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"You all know, of course, that Hogwarts was founded over a thousand years ago – the precise date is uncertain – by the four greatest witches and wizards of the age. The four school houses are named after them: Godric Gryffindor, Helga Hufflepuff, Rowena Ravenclaw and Salazar Slytherin. They built this castle together, far from prying Muggle eyes, for it was an age when magic was feared by common people, and witches and wizards suffered much persecution." Harry Potter and the Chamber of Secrets, chapter 9

So apparently Hogwarts was hidden in order to protect the Witches and Wizards from the Muggles of that age. Given how powerful the Founders (and, it is implied, all magic was) back then, why would they have needed to hide?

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    In a straight fight between Muggles and Wizards the Muggles would win every time. Not every Wizard is an "Omega Class" like Dumbledore or Voldemort and they need to sleep sometime. – Valorum Aug 1 '17 at 16:40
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    Also, I believe I'm right in saying that Muggles vastly outnumber Wizards. – DisturbedNeo Aug 1 '17 at 16:45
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    @DisturbedNeo - Possibly by several tens of thousands to one – Valorum Aug 1 '17 at 16:47
  • @Valorum This is certainly true, and so is Neo's good point, but historically we have seen many circumstances where the minority rules over the majority, many times in cases where the minority doesn't even possess any real power, only wealth. – Onyz Aug 1 '17 at 16:58
  • Maybe they didn't want to hurt the Muggles. – The Dark Lord Aug 1 '17 at 22:58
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Muggles were afraid of and far outnumbered wizards, and Hogwarts had untrained ones.

As your own quote says, Hogwarts was founded when a fear of magic was common.

They built this castle together, far from prying Muggle eyes, for it was an age when magic was feared by common people, and witches and wizards suffered much persecution." - Harry Potter and the Chamber of Secrets, Chapter 9 (The Writing on the Wall)

The Founders had to hide Hogwarts because many Muggles feared magic. Muggles far outnumbered wizards, so if Muggles decided to destroy Hogwarts, they'd likely either succeed outright or else do a lot of damage, even if wizards are more skilled generally. Mobs and guerrilla tactics can eventually defeat even the most skilled opponents, especially if their numbers are small. We know there are far more Muggles than wizards, so the Muggles would either win or decimate the wizarding population in a Muggle/wizard war.

In addition, while the faculty might have a better chance of defending themselves, the majority of Hogwarts would be young wizards being taught to use magic, so they'd be relatively defenseless. Hogwarts would be an easy target for Muggles trying to lessen the number of wizards. If the Muggles knew of a place where they were training young wizards to do magic, of course it would be an obvious target. Not only is it somewhere that only wizards would gather, but most of them would be untrained students and therefore easier to kill.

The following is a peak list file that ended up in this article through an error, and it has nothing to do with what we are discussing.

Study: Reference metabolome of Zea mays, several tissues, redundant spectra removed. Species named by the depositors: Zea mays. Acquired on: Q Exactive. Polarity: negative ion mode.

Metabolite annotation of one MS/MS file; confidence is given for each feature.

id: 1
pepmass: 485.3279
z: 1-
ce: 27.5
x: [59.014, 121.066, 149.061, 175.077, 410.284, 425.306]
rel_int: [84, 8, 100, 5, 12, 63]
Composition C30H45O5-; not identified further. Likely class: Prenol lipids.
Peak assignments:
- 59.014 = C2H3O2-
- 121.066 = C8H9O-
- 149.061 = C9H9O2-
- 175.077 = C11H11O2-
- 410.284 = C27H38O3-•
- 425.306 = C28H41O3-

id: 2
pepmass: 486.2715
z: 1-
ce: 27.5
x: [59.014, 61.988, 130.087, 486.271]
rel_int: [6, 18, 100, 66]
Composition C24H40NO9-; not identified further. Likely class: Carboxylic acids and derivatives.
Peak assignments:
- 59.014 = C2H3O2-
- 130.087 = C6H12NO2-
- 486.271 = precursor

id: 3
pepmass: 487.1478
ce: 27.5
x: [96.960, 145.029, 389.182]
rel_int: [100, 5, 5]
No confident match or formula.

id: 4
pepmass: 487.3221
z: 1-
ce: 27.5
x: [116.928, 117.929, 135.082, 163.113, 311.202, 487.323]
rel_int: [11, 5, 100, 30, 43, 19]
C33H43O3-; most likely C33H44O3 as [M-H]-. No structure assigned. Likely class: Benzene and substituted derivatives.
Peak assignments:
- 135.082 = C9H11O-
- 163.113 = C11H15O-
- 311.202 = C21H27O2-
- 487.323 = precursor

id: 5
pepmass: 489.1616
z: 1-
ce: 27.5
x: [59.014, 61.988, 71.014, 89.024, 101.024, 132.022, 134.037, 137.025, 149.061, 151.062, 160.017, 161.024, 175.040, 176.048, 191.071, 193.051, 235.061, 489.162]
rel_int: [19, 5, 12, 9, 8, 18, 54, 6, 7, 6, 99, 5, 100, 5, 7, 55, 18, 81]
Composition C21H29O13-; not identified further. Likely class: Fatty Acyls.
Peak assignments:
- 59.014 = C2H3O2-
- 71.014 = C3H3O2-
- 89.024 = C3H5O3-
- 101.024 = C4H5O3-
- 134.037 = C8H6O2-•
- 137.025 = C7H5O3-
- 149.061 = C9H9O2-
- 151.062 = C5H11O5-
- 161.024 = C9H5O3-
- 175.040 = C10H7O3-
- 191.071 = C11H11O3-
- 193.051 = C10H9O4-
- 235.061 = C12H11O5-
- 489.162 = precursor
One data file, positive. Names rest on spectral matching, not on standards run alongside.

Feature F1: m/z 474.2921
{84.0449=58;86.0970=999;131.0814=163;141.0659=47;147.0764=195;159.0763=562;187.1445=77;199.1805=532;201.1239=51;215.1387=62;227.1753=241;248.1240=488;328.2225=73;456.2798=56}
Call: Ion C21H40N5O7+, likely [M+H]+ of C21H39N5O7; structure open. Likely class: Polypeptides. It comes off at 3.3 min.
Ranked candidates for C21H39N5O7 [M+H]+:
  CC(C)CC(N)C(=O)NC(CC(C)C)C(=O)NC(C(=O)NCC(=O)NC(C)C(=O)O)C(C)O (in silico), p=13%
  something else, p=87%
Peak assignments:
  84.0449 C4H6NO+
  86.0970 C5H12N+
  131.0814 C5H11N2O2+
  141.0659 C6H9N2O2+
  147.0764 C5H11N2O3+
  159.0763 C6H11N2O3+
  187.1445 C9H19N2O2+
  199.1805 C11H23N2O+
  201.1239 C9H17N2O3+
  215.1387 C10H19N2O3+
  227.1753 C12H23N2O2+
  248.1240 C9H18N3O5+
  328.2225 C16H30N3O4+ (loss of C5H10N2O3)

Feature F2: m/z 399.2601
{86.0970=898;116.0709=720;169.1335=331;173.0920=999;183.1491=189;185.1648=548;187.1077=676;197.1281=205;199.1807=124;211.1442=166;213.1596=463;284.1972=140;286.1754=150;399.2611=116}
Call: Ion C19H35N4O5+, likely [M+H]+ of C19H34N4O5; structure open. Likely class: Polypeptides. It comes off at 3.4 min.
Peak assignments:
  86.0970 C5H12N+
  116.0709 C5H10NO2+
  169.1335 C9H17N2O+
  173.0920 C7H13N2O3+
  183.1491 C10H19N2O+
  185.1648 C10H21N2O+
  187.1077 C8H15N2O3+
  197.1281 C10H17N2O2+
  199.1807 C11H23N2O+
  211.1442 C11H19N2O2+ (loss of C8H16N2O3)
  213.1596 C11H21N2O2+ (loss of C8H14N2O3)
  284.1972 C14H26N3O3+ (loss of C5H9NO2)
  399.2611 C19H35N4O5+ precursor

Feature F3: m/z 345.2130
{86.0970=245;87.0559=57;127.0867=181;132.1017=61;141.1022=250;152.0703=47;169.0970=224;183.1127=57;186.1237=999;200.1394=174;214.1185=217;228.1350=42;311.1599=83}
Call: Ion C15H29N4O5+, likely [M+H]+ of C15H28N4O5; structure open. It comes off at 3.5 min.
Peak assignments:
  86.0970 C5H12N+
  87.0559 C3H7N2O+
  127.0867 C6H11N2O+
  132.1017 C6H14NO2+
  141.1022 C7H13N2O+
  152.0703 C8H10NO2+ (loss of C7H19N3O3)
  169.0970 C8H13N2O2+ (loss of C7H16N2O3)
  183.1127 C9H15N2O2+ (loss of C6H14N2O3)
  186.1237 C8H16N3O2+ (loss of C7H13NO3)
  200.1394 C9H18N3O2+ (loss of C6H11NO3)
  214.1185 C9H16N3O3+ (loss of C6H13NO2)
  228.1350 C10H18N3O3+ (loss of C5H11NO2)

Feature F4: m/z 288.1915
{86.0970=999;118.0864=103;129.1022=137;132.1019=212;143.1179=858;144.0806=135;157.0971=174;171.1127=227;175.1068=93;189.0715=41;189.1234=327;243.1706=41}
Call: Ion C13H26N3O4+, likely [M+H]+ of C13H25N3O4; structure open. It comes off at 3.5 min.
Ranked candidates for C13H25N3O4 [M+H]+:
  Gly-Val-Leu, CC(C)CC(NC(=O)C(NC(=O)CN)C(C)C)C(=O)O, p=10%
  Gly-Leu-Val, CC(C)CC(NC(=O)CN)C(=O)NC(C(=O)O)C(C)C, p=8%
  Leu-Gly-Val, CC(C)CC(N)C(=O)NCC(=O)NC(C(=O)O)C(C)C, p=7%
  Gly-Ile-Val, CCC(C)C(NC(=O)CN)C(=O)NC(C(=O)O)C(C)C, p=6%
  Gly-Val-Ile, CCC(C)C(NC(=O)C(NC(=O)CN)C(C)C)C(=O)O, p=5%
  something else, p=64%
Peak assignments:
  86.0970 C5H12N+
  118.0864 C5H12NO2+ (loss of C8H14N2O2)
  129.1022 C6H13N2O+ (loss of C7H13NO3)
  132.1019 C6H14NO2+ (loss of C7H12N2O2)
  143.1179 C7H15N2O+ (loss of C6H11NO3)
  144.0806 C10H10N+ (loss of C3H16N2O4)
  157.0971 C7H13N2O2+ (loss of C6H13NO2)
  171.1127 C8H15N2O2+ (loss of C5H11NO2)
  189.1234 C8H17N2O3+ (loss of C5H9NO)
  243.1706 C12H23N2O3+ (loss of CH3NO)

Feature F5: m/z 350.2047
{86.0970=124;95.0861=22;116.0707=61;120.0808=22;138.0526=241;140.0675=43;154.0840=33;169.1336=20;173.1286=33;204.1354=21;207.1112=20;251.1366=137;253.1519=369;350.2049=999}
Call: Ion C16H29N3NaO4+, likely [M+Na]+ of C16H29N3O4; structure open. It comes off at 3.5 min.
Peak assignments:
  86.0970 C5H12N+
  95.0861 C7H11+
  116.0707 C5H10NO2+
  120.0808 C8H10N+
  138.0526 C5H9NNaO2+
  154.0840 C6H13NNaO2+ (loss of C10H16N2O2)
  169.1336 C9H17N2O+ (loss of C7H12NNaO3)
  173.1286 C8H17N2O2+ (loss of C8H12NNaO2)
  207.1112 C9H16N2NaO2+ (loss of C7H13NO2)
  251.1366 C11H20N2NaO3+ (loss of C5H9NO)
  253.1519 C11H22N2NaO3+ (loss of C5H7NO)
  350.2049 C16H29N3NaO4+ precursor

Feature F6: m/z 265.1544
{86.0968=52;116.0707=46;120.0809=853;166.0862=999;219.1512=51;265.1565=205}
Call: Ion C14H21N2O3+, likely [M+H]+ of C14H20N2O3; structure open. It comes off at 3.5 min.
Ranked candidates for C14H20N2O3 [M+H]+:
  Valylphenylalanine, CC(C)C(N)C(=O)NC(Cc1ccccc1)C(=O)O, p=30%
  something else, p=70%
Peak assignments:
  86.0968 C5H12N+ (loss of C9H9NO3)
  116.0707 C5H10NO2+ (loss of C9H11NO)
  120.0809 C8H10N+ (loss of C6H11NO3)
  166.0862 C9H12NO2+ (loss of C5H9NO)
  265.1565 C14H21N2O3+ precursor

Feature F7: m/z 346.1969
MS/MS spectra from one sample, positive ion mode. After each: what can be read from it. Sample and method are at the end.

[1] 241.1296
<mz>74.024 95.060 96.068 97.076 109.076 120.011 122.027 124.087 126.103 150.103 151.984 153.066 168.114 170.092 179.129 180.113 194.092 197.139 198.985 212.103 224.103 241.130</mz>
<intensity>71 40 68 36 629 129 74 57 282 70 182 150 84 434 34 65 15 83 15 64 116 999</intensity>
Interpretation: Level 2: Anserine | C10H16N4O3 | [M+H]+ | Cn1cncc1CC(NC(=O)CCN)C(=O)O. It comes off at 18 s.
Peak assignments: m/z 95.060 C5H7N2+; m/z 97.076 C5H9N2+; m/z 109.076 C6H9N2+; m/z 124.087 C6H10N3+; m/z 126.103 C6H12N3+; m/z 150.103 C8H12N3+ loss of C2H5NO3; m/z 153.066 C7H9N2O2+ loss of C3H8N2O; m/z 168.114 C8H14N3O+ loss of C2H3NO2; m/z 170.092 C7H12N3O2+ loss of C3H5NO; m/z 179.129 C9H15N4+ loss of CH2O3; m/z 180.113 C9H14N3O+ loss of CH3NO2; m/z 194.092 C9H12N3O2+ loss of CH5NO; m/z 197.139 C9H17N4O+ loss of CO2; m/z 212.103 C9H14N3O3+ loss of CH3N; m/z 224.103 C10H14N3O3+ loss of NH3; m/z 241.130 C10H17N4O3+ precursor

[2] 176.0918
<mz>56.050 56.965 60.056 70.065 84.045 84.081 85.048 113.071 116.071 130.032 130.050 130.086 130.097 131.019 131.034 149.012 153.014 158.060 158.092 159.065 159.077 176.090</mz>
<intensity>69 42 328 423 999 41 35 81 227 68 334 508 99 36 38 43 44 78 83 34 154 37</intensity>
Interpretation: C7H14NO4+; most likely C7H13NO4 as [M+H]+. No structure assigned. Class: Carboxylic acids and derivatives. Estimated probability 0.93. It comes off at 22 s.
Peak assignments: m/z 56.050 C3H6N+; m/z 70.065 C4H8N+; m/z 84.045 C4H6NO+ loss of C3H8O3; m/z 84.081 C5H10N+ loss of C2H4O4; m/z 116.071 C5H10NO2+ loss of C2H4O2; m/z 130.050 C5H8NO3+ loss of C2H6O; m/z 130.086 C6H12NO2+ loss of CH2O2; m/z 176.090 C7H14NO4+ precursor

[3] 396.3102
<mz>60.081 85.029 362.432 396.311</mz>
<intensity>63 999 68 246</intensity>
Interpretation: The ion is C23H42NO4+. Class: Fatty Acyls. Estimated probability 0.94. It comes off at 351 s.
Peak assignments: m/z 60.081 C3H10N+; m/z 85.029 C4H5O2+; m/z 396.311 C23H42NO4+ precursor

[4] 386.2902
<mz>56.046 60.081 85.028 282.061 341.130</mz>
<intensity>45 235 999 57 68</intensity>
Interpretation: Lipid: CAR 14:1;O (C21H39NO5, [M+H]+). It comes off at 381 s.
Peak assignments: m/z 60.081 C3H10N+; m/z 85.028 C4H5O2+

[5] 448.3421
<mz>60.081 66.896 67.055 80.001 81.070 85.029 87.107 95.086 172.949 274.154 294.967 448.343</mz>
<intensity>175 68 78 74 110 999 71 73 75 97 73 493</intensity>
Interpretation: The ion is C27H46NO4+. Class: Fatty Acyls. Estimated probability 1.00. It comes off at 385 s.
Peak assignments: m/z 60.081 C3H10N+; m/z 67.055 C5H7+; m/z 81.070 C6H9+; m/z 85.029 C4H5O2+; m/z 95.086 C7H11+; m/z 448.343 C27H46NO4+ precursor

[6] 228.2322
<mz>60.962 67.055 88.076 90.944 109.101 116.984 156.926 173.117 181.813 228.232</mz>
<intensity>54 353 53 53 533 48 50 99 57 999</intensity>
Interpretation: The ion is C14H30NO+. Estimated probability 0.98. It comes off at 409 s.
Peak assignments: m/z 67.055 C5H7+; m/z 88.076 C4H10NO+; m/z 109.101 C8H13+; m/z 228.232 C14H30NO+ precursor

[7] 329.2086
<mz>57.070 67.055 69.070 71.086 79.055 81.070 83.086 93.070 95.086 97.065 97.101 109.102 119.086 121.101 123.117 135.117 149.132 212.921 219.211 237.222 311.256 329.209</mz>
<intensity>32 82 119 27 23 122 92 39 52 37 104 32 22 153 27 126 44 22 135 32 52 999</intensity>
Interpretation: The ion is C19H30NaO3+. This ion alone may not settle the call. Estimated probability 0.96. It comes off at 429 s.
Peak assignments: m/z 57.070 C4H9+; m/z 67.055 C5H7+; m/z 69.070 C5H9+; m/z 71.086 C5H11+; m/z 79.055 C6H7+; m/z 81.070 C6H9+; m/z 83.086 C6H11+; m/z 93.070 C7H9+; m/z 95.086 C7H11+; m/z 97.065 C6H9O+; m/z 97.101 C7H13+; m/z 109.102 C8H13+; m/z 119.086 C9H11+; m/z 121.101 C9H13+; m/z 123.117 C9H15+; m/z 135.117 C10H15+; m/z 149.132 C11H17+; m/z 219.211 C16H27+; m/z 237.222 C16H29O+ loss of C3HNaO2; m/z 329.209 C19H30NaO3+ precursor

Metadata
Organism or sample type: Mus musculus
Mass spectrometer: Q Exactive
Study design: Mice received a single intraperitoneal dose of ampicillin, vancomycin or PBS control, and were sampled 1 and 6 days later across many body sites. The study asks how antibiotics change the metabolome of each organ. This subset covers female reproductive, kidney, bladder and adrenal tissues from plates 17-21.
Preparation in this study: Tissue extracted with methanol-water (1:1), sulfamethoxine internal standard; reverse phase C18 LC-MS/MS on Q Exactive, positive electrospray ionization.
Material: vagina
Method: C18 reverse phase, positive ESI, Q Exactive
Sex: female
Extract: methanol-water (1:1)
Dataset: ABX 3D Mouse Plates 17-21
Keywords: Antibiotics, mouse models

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    Given the quote in my question implying that the year was ~900AD, wouldn't the feudal states (correct me if I'm wrong here, please, my European history, especially as it relates to Harry Potter, is quite foggy.) be extremely fragmented and rival one another? Certainly, witches were feared by the common folk then, but they do not command nations. An attack on Hogwarts would surely be an overextension by the lord in question, and leave them vulnerable to attack from other Muggles. That aside, though, is there any info on how much a typical wizard could do, in the age of the founding? – Onyz Aug 1 '17 at 17:19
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    (cont) I'm curious what info there is in terms of potion brewing, spellcasting, and charm-making for the average witch/wizard of that era. It seems to me that even one particularly gifted Witch or Wizard could brew a devastating potion or craft a horrible charm that would repel any Muggle army in rather short order. – Onyz Aug 1 '17 at 17:23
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    Yup. "She turned me into a newt!" "A newt?" "I got better....". Floating or sinking, burning or not burning, I could imagine that a magical society would want to go into hiding, esp. as the populace got more fearful and the church grew in strength... – ivanivan Aug 2 '17 at 23:08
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Wizard-Muggle relations were pretty bad back then. This lead to several possible reasons for hiding:

  • Hogwarts was meant to be a school, not a military fortress, and fighting off Muggles would have interfered with the education. Hogwarts would either be less effective or require more wizards for protection against Muggles.
  • Open conflicts, like around a castle, would have worsened the relations between wizards and Muggles. Why risk that, if hiding seems to be possible without any problems?
  • There was an enormous risk to wizardkind, should Hogwarts be succesfully attacked by muggles. Seven years of wizard breeding could be wiped out in one unlucky instance. Additionally, the damage to the school's reputation could be fatal.

With all these points in mind, what's the point in not hiding?

Even if the wizards somehow desired a conflict with ignorant Muggles, they could choose any place for it. Why the school? Normally, people tend to make sure their children are safe.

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